Image: Seasons Agency
The difference between regular body care and those that are scented to relax and soothe your senses is that the latter products are like spas – they make every part of us surrender to relaxation and encourage restfulness. Now, close your eyes, take deep breaths, turn off your phone, and… zzzz.
A 50 cent-sized amount of the Elizabeth Arden White Tea Pure Indulgence Bath and Shower Gel goes a long way with its lingering tea fragrance. $40.
Massaging your legs with Sisley White Ginger Contouring Oil for Legs – which has a scent similar to lemongrass – feels unexpectedly spa-like. $215.
The lavender scent in Vatea Kind Shampoo relaxes you immediately. It thoroughly cleanses while making hair feel soft. It can be used on sensitive scalps. $36.
The eucalyptus-and-frankincense scent of Three Full Body Wash AC is meant to soothe and calm. The wash leaves a cooling, tingling sensation on your skin that just melts away lingering stress. $46.
Spray the Hysses Lavender Chamomile Room Scent over your sheets and pillowcase to quiet inner turmoil so you can unwind. $31.90.
Create a pre-sleep ritual for a better night’s rest
To help you rest, relax and reset for the next day, adopt these habits so you can prime yourself for deep, restful sleep.
1. Lower the temperature in the bedroom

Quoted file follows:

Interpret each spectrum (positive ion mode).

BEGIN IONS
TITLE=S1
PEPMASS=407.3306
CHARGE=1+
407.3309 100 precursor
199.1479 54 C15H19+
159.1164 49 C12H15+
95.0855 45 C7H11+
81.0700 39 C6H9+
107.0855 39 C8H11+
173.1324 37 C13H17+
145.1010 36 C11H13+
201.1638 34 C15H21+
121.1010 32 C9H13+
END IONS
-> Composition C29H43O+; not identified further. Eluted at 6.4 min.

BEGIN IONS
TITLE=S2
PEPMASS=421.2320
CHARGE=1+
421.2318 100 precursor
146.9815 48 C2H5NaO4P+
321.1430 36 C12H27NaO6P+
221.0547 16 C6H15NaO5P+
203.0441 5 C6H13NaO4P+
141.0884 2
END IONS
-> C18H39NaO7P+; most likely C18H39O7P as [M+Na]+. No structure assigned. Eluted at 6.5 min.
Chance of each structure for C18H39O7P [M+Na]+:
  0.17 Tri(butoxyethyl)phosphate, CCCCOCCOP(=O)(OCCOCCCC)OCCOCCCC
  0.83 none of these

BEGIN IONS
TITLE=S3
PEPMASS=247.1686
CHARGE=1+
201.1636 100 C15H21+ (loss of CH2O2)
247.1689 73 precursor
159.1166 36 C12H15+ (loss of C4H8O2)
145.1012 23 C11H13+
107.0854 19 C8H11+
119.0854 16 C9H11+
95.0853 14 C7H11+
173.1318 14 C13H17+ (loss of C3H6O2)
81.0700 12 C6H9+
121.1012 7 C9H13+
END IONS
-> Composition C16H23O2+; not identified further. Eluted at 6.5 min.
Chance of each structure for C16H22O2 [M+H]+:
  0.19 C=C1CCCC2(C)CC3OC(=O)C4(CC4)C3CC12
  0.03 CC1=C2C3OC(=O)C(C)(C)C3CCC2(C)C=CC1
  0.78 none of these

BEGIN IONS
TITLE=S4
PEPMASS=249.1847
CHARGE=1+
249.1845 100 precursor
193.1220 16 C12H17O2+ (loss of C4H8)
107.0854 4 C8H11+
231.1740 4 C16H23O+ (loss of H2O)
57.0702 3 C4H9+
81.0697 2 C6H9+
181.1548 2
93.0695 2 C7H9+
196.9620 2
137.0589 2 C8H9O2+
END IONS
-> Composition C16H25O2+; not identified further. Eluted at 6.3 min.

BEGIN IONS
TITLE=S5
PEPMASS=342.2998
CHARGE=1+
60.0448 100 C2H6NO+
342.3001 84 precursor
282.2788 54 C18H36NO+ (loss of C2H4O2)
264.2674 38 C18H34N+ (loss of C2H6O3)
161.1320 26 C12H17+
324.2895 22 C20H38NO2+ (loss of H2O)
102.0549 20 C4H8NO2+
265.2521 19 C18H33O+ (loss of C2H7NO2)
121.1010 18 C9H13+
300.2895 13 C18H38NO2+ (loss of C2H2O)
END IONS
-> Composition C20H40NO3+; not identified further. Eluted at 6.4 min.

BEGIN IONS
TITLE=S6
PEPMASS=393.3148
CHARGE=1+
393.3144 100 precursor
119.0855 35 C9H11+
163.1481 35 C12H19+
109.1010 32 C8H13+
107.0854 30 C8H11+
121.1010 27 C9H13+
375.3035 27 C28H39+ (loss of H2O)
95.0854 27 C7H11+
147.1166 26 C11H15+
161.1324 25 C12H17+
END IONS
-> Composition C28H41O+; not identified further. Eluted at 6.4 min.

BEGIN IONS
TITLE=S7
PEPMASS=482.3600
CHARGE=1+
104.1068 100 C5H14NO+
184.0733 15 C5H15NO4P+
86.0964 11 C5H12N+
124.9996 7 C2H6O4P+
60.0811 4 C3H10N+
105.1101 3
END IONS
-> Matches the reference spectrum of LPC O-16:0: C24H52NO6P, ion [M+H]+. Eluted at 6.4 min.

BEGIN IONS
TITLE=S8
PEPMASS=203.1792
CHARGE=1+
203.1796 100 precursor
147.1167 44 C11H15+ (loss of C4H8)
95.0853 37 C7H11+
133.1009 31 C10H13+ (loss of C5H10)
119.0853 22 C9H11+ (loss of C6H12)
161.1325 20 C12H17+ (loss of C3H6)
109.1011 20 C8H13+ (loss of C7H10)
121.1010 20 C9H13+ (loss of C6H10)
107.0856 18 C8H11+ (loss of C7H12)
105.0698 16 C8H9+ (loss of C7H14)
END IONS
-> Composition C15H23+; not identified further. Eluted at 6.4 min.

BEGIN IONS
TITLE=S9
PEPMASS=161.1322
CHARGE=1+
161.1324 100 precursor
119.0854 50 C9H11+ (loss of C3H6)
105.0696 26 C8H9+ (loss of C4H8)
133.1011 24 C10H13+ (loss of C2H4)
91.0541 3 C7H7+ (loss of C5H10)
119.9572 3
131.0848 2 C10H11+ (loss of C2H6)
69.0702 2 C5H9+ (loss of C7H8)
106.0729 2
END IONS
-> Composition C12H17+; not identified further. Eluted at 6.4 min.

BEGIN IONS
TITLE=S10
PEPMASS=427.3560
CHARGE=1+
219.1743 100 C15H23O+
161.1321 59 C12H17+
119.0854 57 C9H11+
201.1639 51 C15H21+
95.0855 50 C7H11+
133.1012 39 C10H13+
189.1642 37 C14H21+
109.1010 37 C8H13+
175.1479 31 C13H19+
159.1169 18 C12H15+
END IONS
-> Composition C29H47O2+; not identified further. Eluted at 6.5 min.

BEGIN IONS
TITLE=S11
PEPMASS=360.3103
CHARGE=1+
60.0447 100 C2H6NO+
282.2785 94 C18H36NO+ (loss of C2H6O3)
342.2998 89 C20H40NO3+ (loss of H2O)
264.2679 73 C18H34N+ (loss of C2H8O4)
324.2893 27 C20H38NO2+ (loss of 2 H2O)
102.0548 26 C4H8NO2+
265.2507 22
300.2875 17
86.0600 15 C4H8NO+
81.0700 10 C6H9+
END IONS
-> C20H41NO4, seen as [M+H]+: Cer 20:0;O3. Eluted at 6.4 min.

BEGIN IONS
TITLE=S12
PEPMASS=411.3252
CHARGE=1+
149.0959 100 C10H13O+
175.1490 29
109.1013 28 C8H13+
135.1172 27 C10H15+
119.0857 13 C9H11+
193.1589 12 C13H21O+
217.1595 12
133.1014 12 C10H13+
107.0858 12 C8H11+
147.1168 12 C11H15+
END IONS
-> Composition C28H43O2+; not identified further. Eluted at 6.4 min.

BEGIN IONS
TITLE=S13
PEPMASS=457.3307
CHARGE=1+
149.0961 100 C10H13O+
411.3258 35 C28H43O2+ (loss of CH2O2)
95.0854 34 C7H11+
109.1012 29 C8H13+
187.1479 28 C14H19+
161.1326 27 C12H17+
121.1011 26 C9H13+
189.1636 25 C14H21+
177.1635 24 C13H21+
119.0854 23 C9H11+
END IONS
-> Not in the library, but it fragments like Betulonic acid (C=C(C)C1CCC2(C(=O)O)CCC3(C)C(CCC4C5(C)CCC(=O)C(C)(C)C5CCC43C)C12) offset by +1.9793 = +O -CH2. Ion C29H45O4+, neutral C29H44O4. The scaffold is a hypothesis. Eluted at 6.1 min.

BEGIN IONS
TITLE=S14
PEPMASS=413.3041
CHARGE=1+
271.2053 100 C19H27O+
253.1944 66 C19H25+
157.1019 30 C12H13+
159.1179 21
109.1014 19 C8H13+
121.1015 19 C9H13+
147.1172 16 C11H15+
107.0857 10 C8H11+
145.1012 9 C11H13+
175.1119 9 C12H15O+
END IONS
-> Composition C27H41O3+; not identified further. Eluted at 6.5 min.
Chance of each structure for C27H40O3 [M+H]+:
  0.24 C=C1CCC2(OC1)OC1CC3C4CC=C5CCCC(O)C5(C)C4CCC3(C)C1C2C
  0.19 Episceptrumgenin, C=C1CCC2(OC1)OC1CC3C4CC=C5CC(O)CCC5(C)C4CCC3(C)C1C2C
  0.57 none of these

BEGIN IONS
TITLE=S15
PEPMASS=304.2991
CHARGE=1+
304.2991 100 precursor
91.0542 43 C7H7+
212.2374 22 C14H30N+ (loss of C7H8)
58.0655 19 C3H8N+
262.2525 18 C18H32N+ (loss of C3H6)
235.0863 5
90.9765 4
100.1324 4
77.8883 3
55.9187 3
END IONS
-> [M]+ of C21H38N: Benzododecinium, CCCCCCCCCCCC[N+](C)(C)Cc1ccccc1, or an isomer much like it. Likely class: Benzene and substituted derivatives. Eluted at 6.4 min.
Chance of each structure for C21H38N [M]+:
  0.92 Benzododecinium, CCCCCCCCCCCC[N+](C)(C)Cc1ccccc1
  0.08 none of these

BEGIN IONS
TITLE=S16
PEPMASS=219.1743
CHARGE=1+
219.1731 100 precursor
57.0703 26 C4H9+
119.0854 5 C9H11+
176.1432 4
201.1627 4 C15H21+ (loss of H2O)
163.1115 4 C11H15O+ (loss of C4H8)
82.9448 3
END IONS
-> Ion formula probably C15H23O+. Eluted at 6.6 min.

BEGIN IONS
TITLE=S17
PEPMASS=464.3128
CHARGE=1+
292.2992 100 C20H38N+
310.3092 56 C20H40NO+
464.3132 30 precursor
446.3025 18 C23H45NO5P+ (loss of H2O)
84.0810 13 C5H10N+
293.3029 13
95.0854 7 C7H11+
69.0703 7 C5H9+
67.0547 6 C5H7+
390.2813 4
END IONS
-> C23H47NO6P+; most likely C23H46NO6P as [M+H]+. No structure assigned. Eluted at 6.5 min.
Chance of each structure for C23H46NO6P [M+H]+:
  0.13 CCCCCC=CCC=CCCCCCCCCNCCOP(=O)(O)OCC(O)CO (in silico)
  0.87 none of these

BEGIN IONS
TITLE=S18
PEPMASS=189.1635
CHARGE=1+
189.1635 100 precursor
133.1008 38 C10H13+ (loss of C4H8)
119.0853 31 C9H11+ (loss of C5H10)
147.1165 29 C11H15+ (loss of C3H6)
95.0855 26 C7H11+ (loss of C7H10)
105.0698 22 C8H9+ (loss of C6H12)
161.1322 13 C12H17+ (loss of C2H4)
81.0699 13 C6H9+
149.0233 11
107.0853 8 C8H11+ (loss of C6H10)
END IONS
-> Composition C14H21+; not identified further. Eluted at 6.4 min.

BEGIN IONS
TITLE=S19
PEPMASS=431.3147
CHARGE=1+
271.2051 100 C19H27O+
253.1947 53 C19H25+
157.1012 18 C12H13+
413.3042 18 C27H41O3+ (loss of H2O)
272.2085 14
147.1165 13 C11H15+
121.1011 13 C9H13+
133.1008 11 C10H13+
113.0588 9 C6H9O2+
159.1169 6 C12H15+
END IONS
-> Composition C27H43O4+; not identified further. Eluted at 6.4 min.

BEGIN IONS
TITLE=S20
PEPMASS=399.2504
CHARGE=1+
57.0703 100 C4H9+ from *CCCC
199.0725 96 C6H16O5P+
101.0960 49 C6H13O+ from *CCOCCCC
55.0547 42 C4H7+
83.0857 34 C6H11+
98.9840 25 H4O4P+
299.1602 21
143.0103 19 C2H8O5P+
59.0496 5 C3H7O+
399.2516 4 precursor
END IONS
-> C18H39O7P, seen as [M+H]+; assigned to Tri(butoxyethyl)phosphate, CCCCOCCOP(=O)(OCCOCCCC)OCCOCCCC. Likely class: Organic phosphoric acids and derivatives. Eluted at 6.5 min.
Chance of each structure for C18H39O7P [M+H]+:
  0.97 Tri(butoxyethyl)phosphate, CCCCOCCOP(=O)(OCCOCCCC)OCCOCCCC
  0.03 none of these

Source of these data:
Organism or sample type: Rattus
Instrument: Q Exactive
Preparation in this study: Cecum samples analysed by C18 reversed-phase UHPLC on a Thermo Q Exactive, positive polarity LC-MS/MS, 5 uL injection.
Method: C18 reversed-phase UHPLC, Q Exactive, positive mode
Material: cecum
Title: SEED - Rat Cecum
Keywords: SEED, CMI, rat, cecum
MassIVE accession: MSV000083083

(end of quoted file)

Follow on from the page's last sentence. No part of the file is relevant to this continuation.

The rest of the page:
Keep your room at 18 deg C, with adequate ventilation. Studies have found that most people sleep best in a room cooled to this temperature.
2. Dim the lights
Switch off the main light in your room. If you need some light to see by, use the reading light, or candles. Darkness cues your body to produce more melatonin, a naturally occurring hormone controlled by the level of light exposure that helps manage your sleep-wake cycle. Your brain releases more melatonin when it’s dark (which makes you sleepy) and less when there’s light (making you more alert).
3. Put away your digital devices
The blue wave light from LED devices such as mobile phones and tablets increases cortisol in the brain, making you more alert. It also inhibits the production of melatonin that helps you fall sleep.
4. Read fiction
Reading a hard-copy book – not something off your tablet or Kindle (which has blue light that could keep you awake) – sends you to the fictional world of your choice and disconnects you from real-world stresses. Also, when you’re reading, you’re often in a comfortable position and a quiet place – which already helps you to relax.
A version of this article first appeared in the January 2018 issue of Her World magazine.